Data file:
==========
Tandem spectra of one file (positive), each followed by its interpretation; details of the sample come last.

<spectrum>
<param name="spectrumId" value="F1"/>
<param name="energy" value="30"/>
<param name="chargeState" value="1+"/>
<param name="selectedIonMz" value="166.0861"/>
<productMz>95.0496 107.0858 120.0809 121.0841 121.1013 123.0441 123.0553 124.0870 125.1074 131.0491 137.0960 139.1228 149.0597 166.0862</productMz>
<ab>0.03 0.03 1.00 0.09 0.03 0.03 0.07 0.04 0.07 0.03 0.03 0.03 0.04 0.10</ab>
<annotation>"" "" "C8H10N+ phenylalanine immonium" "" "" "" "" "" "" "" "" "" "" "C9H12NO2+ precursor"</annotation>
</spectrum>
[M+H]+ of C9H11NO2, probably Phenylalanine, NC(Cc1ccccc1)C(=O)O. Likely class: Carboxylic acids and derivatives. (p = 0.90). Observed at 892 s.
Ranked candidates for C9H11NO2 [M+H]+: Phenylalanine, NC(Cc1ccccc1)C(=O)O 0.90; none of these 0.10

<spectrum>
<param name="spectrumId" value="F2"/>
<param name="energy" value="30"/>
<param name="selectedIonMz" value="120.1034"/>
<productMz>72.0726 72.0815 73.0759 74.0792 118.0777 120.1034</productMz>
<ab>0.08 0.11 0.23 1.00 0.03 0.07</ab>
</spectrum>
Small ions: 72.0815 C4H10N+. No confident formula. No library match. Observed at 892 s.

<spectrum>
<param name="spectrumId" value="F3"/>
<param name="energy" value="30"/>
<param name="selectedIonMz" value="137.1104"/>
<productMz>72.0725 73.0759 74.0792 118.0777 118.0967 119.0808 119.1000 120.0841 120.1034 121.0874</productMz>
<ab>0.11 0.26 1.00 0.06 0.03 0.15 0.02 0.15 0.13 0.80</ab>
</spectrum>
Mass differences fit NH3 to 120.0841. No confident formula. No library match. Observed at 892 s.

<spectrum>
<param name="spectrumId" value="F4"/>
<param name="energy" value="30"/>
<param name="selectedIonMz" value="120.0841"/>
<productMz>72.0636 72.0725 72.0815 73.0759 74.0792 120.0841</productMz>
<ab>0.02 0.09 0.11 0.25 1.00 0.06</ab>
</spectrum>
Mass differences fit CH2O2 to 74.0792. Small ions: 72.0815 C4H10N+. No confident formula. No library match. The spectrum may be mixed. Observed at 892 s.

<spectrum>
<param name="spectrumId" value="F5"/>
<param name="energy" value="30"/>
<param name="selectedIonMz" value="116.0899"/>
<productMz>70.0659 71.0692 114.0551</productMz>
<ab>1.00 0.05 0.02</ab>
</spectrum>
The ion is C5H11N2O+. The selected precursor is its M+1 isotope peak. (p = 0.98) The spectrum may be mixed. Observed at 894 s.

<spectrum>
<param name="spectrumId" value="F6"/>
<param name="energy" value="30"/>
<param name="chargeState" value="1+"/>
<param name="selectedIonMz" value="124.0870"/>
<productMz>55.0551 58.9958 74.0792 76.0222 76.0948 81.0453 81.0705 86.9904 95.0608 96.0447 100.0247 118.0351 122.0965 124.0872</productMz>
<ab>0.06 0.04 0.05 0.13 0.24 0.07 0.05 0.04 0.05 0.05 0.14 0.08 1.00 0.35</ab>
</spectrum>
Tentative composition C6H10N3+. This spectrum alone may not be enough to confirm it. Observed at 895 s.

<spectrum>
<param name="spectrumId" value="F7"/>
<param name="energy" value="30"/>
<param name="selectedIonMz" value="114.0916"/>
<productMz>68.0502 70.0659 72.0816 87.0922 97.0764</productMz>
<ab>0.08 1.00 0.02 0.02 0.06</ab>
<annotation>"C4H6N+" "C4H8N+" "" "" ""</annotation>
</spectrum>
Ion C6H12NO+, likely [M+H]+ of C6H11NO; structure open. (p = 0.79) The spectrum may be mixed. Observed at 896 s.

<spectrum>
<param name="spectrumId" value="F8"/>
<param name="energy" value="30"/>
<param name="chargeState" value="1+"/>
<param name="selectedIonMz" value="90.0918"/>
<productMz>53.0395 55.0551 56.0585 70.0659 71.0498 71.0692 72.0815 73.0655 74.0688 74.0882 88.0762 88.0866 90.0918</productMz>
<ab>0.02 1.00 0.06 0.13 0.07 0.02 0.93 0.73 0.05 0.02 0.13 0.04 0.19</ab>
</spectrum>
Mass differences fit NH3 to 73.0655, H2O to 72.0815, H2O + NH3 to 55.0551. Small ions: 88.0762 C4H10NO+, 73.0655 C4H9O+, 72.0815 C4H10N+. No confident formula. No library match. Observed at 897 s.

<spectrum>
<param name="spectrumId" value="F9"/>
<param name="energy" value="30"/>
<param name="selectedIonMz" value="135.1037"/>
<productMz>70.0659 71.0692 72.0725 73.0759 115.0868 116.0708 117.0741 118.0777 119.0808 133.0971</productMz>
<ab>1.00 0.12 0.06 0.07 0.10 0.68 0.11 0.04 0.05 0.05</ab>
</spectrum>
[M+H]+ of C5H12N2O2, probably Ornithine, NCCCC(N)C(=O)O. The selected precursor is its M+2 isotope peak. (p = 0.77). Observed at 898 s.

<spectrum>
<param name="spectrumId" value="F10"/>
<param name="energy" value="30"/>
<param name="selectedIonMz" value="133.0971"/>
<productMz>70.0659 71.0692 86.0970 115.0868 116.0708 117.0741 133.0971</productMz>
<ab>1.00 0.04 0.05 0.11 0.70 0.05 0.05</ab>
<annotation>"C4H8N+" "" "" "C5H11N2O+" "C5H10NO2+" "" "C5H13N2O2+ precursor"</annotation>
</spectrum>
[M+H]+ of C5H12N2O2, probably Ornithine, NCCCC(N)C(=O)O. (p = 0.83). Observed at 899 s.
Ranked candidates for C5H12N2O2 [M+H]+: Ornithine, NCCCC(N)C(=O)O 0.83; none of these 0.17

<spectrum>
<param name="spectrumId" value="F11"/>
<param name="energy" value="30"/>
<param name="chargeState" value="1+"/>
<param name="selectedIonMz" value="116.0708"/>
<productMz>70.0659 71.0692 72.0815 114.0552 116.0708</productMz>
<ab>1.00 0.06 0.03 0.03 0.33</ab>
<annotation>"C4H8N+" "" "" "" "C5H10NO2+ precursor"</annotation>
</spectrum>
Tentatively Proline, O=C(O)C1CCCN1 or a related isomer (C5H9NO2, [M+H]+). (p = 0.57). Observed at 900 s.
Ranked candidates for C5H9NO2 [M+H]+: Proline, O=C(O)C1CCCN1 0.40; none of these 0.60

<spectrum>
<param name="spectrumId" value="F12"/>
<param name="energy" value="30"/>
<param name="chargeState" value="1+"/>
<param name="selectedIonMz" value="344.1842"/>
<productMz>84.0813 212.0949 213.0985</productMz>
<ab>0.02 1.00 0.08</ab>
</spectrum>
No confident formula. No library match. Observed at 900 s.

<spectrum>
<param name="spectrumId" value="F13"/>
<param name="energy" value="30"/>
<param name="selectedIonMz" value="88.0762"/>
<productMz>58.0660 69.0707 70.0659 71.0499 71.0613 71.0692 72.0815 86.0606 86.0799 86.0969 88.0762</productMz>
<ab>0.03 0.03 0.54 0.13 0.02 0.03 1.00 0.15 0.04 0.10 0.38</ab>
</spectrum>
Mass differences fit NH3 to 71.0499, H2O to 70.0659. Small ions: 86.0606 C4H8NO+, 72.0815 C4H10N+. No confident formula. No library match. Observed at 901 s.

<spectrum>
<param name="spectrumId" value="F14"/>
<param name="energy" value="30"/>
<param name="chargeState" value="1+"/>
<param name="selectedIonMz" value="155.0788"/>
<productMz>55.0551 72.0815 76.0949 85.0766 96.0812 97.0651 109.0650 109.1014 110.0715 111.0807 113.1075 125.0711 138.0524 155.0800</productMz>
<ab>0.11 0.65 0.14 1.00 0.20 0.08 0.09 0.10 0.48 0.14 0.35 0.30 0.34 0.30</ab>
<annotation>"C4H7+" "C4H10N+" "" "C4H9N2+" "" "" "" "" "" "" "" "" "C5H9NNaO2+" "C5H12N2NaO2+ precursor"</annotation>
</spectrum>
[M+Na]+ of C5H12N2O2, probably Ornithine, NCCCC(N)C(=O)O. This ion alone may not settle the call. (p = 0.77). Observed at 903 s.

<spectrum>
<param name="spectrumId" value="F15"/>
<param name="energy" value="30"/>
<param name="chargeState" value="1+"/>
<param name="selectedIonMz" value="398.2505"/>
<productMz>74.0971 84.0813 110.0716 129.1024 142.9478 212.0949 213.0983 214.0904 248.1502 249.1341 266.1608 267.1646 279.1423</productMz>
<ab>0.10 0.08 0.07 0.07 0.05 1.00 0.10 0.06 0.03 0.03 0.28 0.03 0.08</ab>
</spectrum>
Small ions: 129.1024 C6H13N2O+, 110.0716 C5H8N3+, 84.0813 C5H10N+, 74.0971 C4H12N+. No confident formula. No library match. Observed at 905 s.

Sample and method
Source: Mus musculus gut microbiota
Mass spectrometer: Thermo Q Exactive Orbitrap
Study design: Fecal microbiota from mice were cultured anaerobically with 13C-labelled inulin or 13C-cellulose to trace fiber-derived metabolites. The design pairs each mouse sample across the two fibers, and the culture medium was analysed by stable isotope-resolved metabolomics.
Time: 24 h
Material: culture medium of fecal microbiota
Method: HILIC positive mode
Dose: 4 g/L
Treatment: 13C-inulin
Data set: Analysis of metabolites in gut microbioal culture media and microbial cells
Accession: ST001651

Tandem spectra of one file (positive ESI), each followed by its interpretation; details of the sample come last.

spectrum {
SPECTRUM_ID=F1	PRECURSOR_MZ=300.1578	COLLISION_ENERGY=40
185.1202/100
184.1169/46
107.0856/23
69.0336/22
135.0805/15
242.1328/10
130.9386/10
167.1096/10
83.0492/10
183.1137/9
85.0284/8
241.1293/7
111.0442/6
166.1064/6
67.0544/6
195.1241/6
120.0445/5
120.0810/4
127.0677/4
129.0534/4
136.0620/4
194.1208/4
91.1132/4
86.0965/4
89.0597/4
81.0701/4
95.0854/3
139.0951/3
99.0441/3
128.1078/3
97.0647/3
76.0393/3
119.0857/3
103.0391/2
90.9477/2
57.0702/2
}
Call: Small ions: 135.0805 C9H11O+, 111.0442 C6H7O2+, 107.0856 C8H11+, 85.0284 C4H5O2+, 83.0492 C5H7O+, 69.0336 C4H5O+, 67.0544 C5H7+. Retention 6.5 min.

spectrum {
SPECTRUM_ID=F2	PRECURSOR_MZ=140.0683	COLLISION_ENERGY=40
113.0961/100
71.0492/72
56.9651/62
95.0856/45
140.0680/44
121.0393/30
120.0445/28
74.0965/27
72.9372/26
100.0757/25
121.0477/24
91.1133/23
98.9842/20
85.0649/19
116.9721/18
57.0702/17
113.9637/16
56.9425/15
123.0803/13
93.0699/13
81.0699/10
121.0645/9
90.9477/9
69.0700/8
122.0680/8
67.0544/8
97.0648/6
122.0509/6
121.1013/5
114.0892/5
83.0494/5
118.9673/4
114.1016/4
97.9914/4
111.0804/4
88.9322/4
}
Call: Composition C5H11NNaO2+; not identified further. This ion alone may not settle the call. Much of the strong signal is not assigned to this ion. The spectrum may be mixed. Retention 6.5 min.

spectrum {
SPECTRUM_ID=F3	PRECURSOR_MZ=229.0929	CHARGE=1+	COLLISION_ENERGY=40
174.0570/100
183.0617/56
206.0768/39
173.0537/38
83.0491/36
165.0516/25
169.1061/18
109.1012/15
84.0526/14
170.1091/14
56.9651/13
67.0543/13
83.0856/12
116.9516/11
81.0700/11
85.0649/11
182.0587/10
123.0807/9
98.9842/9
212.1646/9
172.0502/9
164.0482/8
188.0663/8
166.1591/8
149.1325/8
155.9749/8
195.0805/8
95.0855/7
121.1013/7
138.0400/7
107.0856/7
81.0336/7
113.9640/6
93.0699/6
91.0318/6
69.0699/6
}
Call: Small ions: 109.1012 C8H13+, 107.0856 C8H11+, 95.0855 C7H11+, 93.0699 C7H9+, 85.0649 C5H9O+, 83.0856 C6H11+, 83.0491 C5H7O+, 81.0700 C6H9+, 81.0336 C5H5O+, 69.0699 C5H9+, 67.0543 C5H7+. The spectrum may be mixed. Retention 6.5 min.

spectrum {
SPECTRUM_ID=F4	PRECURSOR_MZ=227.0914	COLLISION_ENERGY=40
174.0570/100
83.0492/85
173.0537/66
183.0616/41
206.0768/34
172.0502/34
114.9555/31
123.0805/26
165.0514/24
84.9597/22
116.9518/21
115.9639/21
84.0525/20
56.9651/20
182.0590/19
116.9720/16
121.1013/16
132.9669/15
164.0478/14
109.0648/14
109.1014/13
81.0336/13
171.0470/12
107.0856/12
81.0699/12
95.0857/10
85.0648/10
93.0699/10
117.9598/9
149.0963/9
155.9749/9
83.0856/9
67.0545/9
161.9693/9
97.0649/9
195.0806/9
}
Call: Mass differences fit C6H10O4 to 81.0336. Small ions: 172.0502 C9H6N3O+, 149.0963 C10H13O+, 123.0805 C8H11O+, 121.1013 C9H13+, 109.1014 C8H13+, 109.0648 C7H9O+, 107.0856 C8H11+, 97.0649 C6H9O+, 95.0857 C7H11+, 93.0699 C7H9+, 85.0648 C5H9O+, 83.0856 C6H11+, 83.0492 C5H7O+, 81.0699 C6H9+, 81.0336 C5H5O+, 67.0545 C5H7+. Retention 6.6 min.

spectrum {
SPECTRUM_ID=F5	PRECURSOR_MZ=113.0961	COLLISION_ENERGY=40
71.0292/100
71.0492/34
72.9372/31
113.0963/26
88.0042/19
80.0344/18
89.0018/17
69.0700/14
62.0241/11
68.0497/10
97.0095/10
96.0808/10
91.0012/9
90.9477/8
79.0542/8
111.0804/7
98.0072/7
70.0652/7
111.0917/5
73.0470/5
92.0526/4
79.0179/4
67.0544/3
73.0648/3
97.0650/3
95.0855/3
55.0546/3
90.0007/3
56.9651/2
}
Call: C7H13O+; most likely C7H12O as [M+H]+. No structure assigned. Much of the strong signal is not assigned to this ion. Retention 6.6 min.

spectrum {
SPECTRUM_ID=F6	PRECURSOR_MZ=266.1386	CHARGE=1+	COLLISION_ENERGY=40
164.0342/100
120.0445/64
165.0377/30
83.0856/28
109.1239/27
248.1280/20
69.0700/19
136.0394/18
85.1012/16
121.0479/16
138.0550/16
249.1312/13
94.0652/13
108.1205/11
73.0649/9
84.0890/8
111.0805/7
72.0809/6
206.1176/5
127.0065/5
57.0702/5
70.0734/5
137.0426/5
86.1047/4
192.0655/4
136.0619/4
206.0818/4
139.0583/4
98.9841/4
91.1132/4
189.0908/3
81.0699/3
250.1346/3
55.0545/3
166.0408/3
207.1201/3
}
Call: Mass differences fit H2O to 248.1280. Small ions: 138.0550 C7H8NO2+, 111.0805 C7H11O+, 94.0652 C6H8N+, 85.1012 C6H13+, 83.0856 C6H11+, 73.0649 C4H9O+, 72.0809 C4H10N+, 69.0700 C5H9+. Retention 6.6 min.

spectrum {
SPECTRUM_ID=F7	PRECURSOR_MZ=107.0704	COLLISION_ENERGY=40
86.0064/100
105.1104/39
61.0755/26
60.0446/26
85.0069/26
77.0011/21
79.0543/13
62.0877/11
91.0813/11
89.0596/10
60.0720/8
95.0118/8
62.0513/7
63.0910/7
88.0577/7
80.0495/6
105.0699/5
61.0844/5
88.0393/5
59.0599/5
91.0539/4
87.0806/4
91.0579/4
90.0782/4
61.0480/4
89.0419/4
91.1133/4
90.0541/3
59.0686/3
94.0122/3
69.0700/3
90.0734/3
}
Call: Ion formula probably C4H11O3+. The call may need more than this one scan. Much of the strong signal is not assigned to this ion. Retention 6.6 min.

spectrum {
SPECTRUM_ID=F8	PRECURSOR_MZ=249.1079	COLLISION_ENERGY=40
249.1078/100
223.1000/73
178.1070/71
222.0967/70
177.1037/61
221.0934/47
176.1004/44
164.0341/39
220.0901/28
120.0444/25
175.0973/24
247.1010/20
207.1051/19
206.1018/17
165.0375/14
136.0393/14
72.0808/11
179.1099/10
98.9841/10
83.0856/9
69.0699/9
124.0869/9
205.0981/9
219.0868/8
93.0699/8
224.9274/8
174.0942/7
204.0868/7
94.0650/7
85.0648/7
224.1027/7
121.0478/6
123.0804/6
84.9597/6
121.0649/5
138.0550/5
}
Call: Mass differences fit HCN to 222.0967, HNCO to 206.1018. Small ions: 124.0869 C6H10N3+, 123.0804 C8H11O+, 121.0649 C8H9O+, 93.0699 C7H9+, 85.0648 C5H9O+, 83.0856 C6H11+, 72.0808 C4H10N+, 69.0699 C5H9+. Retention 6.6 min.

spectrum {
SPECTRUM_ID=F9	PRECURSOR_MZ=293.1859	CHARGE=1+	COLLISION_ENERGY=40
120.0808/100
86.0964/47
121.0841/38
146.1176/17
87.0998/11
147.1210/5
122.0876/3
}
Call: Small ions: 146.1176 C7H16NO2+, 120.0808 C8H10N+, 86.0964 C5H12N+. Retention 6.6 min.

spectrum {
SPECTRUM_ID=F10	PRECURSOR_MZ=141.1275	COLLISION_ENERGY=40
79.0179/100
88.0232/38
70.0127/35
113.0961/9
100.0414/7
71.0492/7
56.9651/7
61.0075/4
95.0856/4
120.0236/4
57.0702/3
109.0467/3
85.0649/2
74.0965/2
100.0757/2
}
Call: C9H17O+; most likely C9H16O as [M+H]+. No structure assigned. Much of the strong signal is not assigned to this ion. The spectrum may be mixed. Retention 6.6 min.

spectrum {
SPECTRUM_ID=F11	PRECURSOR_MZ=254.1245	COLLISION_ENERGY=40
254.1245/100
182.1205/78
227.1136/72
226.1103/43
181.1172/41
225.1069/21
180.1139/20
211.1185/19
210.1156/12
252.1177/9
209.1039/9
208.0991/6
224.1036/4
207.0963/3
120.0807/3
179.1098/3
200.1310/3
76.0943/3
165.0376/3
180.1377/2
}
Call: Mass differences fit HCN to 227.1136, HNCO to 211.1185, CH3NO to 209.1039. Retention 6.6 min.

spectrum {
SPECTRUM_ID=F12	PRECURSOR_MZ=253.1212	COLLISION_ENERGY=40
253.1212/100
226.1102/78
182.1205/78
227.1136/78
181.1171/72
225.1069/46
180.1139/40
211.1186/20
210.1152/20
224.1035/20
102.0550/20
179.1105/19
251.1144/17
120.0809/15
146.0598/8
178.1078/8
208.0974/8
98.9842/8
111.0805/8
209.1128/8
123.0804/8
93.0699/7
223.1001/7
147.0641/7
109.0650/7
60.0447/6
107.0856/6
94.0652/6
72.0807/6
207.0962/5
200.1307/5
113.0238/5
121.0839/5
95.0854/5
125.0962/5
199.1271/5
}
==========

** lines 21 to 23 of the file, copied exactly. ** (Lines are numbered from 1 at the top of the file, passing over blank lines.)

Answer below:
<spectrum>
<param name="spectrumId" value="F3"/>
<param name="energy" value="30"/>